Q. What inspired you to get into small-press/DIY publishing?
A. I'd only seen newspaper comics and fully-colored superhero stuff as a kid, but as a teenager I started reading gritty little hand-drawn black and white photocopied comics that had such a hands-on personal approach that I realized it was something that I could make, too.
Q. When did you create your first zine or similar project? Can you describe it for us? When you look back, are you proud, embarrassed, both?
A. I was 15/16, and I created a comic called "Paranoia Park" about a girl who woke up in a coffin of circuitry after realizing the world around her was fake (original, I know). It was all inky and had mismatched text pasted onto backgrounds, very experimental, and looks NOTHING like what I do now. It feels a bit alien when I look at it now, but I'm proud of little me for taking that leap.
Q. Do you have a favorite memory the SF Zine Fest?
A. I stopped by last year, and met Susie Cagle and Helen Jo, and both of them are so talented and awesome! That was my favorite part. The whole place seemed very chill and everyone looked like they were having a good time, so of course I had to get a table of my own this time around.
Q. What would you like to see more of in the small-press world?
A. I like the unique touches, the slips of paper and cloth that some zine-makers paste into each copy of their books. With the ease of digital media all over the place, I'd like to see truly original pieces of DIY art coming out, I want to see more fantasy and fiction, and books that take advantage of the tactile experience.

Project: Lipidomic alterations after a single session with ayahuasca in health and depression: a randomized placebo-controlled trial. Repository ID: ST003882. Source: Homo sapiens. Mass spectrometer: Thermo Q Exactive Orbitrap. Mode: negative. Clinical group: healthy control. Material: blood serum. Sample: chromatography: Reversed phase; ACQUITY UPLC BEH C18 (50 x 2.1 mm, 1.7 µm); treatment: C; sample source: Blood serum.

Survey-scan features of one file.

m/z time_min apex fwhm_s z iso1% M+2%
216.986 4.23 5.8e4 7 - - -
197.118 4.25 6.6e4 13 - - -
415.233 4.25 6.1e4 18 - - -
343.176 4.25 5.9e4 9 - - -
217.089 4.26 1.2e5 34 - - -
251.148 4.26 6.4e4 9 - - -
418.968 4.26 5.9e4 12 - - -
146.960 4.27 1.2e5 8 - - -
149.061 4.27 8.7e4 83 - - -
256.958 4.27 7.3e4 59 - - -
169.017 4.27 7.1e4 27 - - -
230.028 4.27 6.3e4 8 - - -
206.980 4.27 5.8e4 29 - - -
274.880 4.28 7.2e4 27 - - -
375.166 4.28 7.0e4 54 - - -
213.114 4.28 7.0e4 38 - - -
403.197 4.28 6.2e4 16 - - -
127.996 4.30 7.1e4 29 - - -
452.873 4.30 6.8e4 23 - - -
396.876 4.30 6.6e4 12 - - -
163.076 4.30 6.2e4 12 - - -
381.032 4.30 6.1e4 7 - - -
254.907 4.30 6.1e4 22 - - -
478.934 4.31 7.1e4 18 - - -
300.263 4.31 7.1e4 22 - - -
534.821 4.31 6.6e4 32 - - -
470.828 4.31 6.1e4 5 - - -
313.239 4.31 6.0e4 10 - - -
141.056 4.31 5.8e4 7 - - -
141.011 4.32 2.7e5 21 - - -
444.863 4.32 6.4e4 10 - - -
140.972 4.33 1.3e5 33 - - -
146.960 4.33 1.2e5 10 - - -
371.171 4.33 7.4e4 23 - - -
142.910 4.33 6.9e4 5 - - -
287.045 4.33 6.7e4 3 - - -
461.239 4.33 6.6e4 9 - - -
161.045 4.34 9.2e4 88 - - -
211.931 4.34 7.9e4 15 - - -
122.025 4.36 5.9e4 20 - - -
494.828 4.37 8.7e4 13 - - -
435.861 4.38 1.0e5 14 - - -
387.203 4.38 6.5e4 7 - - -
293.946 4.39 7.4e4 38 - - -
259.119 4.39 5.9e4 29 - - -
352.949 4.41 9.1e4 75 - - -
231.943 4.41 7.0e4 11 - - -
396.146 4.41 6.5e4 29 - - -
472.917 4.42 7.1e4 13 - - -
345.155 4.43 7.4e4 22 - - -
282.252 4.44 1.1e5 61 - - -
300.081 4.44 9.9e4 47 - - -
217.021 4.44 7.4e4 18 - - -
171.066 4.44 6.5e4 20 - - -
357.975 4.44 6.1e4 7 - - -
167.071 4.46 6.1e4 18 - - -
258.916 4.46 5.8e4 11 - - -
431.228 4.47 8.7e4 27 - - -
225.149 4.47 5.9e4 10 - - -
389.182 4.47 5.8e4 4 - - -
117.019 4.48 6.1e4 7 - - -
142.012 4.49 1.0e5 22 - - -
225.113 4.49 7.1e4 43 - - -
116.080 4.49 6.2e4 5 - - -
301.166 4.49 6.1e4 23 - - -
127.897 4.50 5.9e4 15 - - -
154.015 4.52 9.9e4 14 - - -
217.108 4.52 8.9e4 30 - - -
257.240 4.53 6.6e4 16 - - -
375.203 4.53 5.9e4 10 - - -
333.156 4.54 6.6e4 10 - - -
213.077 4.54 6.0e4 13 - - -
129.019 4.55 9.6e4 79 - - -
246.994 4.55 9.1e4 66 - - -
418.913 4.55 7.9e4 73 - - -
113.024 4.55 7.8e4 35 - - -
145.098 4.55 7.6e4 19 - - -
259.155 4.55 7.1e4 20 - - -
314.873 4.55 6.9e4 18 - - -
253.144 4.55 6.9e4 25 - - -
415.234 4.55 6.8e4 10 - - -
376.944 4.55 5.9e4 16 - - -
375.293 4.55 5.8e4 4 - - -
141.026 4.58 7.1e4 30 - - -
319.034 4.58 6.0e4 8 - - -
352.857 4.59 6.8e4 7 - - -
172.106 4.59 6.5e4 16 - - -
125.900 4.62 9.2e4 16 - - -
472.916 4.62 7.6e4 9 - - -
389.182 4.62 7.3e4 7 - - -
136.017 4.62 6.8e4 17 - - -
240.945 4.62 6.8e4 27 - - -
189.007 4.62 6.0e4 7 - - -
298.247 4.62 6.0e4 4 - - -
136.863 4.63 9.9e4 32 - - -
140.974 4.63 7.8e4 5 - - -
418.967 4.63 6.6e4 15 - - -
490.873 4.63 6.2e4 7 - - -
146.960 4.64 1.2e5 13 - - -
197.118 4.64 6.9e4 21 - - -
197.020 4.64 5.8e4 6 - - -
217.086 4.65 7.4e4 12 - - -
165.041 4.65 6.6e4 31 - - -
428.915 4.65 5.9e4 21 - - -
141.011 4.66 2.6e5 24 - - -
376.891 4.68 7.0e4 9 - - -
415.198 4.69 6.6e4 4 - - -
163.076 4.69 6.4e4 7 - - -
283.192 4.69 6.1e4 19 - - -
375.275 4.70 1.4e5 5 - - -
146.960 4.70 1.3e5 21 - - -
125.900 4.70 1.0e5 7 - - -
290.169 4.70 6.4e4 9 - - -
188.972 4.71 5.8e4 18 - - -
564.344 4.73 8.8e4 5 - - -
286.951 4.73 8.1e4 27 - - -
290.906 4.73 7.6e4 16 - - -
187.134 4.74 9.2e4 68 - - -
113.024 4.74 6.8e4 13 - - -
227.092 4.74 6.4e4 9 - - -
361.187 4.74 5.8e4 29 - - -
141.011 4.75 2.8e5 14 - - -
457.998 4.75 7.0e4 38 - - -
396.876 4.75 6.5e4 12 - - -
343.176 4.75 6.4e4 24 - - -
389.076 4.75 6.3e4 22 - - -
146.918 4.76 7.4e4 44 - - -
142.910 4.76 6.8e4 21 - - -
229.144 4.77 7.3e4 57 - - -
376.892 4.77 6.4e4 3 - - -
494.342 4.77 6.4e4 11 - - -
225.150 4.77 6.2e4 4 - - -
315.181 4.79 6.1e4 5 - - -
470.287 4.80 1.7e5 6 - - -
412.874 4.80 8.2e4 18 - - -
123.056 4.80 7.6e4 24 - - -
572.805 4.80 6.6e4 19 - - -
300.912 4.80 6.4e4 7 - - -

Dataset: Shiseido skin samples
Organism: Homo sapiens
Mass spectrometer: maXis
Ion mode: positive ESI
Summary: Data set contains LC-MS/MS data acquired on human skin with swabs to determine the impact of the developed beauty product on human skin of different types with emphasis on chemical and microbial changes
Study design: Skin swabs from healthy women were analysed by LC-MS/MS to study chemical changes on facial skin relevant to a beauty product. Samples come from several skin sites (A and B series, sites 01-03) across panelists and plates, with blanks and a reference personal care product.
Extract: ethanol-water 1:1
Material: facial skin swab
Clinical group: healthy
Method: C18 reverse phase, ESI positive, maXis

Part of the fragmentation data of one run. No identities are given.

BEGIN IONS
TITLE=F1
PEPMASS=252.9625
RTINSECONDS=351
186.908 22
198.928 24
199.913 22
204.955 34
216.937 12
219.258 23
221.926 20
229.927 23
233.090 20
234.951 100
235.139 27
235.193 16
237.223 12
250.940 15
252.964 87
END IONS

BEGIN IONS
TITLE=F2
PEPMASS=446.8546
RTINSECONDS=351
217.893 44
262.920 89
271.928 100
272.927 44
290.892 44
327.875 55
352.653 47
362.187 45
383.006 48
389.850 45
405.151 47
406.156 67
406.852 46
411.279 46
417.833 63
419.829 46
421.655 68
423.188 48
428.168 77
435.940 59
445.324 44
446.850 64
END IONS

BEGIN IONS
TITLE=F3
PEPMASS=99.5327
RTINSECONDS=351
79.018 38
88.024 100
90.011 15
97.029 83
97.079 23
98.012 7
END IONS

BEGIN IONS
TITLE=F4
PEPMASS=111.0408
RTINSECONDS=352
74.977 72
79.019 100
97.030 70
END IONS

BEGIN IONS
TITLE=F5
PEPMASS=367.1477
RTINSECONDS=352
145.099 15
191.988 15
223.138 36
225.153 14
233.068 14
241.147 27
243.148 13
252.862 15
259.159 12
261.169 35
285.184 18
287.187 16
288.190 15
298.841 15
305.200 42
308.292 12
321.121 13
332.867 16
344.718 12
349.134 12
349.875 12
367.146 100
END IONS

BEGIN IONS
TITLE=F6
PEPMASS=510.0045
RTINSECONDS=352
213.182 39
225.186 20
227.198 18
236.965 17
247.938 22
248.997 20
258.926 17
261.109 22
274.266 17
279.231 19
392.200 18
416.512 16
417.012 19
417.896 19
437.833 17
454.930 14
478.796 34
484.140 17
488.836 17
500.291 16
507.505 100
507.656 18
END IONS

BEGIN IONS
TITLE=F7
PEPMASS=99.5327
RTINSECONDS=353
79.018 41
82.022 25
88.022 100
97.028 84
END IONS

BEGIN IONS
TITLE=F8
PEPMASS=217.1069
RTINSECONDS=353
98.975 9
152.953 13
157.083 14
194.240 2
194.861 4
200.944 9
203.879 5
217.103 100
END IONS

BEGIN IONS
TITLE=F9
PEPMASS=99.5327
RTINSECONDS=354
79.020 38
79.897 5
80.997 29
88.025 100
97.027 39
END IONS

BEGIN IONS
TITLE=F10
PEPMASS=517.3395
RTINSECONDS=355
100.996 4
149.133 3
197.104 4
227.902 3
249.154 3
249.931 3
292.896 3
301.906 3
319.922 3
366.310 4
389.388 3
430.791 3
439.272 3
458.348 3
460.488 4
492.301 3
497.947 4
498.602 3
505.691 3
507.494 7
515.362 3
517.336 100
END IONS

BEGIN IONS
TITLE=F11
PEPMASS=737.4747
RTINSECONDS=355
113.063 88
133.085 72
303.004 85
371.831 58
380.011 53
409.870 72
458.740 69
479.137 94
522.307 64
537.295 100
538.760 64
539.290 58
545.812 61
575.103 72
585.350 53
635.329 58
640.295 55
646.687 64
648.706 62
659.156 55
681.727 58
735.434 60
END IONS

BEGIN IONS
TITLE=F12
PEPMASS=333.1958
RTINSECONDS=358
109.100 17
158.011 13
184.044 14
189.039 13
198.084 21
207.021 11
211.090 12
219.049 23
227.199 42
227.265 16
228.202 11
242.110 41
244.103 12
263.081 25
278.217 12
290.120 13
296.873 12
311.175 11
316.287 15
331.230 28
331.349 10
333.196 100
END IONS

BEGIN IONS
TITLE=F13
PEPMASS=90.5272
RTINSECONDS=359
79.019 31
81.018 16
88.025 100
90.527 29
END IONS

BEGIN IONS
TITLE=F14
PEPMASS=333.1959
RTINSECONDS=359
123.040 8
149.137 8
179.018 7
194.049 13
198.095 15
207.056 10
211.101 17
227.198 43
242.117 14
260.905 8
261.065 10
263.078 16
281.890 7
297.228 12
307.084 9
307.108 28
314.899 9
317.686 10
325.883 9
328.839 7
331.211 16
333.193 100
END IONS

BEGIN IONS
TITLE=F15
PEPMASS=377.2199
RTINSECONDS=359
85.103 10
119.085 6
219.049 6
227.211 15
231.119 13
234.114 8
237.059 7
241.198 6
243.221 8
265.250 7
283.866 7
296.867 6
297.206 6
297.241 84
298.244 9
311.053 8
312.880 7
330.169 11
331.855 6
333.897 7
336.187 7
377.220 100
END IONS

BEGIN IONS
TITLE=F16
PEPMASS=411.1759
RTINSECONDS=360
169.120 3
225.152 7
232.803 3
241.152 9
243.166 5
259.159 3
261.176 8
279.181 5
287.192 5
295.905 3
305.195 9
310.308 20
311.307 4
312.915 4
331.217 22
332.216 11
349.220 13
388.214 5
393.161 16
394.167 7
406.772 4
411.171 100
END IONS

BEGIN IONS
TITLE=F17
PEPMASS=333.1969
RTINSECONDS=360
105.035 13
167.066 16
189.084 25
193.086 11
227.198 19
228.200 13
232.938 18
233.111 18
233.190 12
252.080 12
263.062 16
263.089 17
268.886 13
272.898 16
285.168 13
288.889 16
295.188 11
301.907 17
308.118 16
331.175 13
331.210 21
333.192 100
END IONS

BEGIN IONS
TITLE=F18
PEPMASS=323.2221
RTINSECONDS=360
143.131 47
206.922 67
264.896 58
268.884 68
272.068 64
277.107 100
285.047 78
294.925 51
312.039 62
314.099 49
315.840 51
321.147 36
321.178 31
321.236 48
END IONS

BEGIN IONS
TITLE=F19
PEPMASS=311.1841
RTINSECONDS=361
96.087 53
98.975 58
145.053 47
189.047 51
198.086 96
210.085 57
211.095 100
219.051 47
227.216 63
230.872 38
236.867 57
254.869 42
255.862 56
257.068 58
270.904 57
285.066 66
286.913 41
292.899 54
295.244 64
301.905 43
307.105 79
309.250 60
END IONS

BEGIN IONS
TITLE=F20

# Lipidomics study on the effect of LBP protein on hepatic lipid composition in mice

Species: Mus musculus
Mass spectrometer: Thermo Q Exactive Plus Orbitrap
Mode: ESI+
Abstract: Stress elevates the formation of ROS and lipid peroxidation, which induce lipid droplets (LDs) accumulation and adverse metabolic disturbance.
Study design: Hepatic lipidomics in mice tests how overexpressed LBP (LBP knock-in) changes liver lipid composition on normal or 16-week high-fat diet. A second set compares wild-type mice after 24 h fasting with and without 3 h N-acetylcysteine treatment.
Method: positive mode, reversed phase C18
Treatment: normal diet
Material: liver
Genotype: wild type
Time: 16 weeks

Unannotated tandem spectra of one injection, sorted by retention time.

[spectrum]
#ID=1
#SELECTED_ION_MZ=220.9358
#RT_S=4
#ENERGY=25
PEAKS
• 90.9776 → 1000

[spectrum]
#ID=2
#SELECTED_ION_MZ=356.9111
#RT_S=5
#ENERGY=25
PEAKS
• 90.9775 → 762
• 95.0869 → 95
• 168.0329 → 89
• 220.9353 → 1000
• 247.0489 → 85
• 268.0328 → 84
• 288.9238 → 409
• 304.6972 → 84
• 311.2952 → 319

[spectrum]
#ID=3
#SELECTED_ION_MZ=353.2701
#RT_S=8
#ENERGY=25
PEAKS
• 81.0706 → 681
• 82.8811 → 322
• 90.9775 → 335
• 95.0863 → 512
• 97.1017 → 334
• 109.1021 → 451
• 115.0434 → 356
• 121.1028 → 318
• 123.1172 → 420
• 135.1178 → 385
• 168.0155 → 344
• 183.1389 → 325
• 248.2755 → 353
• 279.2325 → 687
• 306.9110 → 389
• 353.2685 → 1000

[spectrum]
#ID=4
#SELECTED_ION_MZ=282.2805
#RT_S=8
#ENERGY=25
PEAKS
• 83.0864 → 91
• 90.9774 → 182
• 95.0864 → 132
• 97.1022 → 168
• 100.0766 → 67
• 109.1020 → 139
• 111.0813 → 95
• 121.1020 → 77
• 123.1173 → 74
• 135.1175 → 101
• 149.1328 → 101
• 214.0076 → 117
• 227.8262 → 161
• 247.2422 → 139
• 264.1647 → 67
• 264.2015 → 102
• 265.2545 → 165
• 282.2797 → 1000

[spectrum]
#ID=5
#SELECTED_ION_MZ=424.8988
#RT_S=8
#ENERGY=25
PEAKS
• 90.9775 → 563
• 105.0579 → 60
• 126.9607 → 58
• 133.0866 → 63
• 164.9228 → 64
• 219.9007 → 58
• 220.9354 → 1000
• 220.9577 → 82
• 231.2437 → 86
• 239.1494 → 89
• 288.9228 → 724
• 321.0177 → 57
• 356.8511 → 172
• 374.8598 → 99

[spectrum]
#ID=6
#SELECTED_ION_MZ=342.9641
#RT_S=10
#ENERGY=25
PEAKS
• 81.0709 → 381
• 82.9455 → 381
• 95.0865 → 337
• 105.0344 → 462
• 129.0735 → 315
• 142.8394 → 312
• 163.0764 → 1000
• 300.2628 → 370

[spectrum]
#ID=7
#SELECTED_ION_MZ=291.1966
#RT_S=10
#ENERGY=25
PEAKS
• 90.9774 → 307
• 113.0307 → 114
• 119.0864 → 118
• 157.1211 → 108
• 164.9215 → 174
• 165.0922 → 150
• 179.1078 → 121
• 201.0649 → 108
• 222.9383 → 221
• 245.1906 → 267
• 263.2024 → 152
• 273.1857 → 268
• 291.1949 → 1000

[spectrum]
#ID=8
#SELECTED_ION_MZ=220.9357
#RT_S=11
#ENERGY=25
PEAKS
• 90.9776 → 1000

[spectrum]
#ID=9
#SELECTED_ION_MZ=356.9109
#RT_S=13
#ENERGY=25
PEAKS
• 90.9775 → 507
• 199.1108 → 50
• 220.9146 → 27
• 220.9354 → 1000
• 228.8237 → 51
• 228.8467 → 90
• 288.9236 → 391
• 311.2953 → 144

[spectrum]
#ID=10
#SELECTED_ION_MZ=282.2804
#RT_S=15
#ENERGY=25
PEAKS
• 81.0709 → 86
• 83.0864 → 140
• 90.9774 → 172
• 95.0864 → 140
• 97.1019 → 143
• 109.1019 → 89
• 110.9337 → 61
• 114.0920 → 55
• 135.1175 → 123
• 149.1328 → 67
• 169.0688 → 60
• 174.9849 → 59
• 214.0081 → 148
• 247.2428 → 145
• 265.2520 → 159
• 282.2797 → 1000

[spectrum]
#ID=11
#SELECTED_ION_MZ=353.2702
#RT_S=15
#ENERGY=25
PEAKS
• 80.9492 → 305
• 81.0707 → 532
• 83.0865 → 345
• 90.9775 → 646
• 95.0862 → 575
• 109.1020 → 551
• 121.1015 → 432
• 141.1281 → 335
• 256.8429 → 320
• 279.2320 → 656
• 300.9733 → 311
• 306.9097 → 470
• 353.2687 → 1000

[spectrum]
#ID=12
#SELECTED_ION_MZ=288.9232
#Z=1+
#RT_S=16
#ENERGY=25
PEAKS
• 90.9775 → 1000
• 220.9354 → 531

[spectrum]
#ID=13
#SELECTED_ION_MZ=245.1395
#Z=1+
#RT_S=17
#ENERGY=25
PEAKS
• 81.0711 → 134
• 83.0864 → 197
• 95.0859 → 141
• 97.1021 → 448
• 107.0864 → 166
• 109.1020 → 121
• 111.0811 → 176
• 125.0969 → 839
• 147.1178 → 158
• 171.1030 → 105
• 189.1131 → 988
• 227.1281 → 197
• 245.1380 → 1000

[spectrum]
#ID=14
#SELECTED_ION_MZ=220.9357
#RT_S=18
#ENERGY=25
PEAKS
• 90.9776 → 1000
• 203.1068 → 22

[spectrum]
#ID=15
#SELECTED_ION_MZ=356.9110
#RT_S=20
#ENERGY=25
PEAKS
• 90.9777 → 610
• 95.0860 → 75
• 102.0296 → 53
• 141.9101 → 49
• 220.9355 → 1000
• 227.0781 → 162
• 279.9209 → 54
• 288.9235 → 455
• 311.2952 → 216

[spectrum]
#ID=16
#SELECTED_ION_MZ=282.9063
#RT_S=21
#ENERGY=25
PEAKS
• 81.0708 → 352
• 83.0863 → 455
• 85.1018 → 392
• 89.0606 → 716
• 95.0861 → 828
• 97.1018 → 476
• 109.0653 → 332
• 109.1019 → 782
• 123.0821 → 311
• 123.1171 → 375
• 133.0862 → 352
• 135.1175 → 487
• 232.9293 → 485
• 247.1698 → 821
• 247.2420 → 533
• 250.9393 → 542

Q. What subjects/groups do you wish there were more comics about/for?
A. I'd like to see more sci-fi monster stories geared at teenage girls, with screen-printed covers and kick-ass washable tattoos in every issue.
Q. What do you think the general public knows or thinks about small-press? How can the zine/comics community reach a greater segment of the public? Or is it better to keep the small-press scene more tightly knit?
A. I think it'd be better for the population as a whole if people made their own entertainment, when you realize that you can draw and write and create your own stories this puts the power back in your hands. I get nervous as technology gets more "user friendly" and gives the illusion of being creative, by customizing a character in a game or filling out questionnaires on a social networking site. I think kids are the ones that should be shown that they can make their own t-shirts, books, bags, animations and program their own websites, and not through some template, but by getting their hands dirty.
Q. In addition to the kind of work you will be showing at Zine Fest, what other creative pursuits do you have? Hobbies? Passions?
A. Well gee, I love making comics and painting, but I currently work in animation, and that's pretty great. I really enjoy the music scene in San Francisco, and the energy from the shows gets reflected in my drawings, and now I'm working on my lettering so I can start putting out concert posters.
Q. What are you working on now? What are you gonna do next?
A. Currently working on my next graphic novel. Along the way I'm printing smaller booklets of the completed parts of the story and posting the finished pages online as I complete them. I'm aiming to get this book done by the end of the year, then I want to focus on a collaborative experimental animated film with a fascinating musician that I know.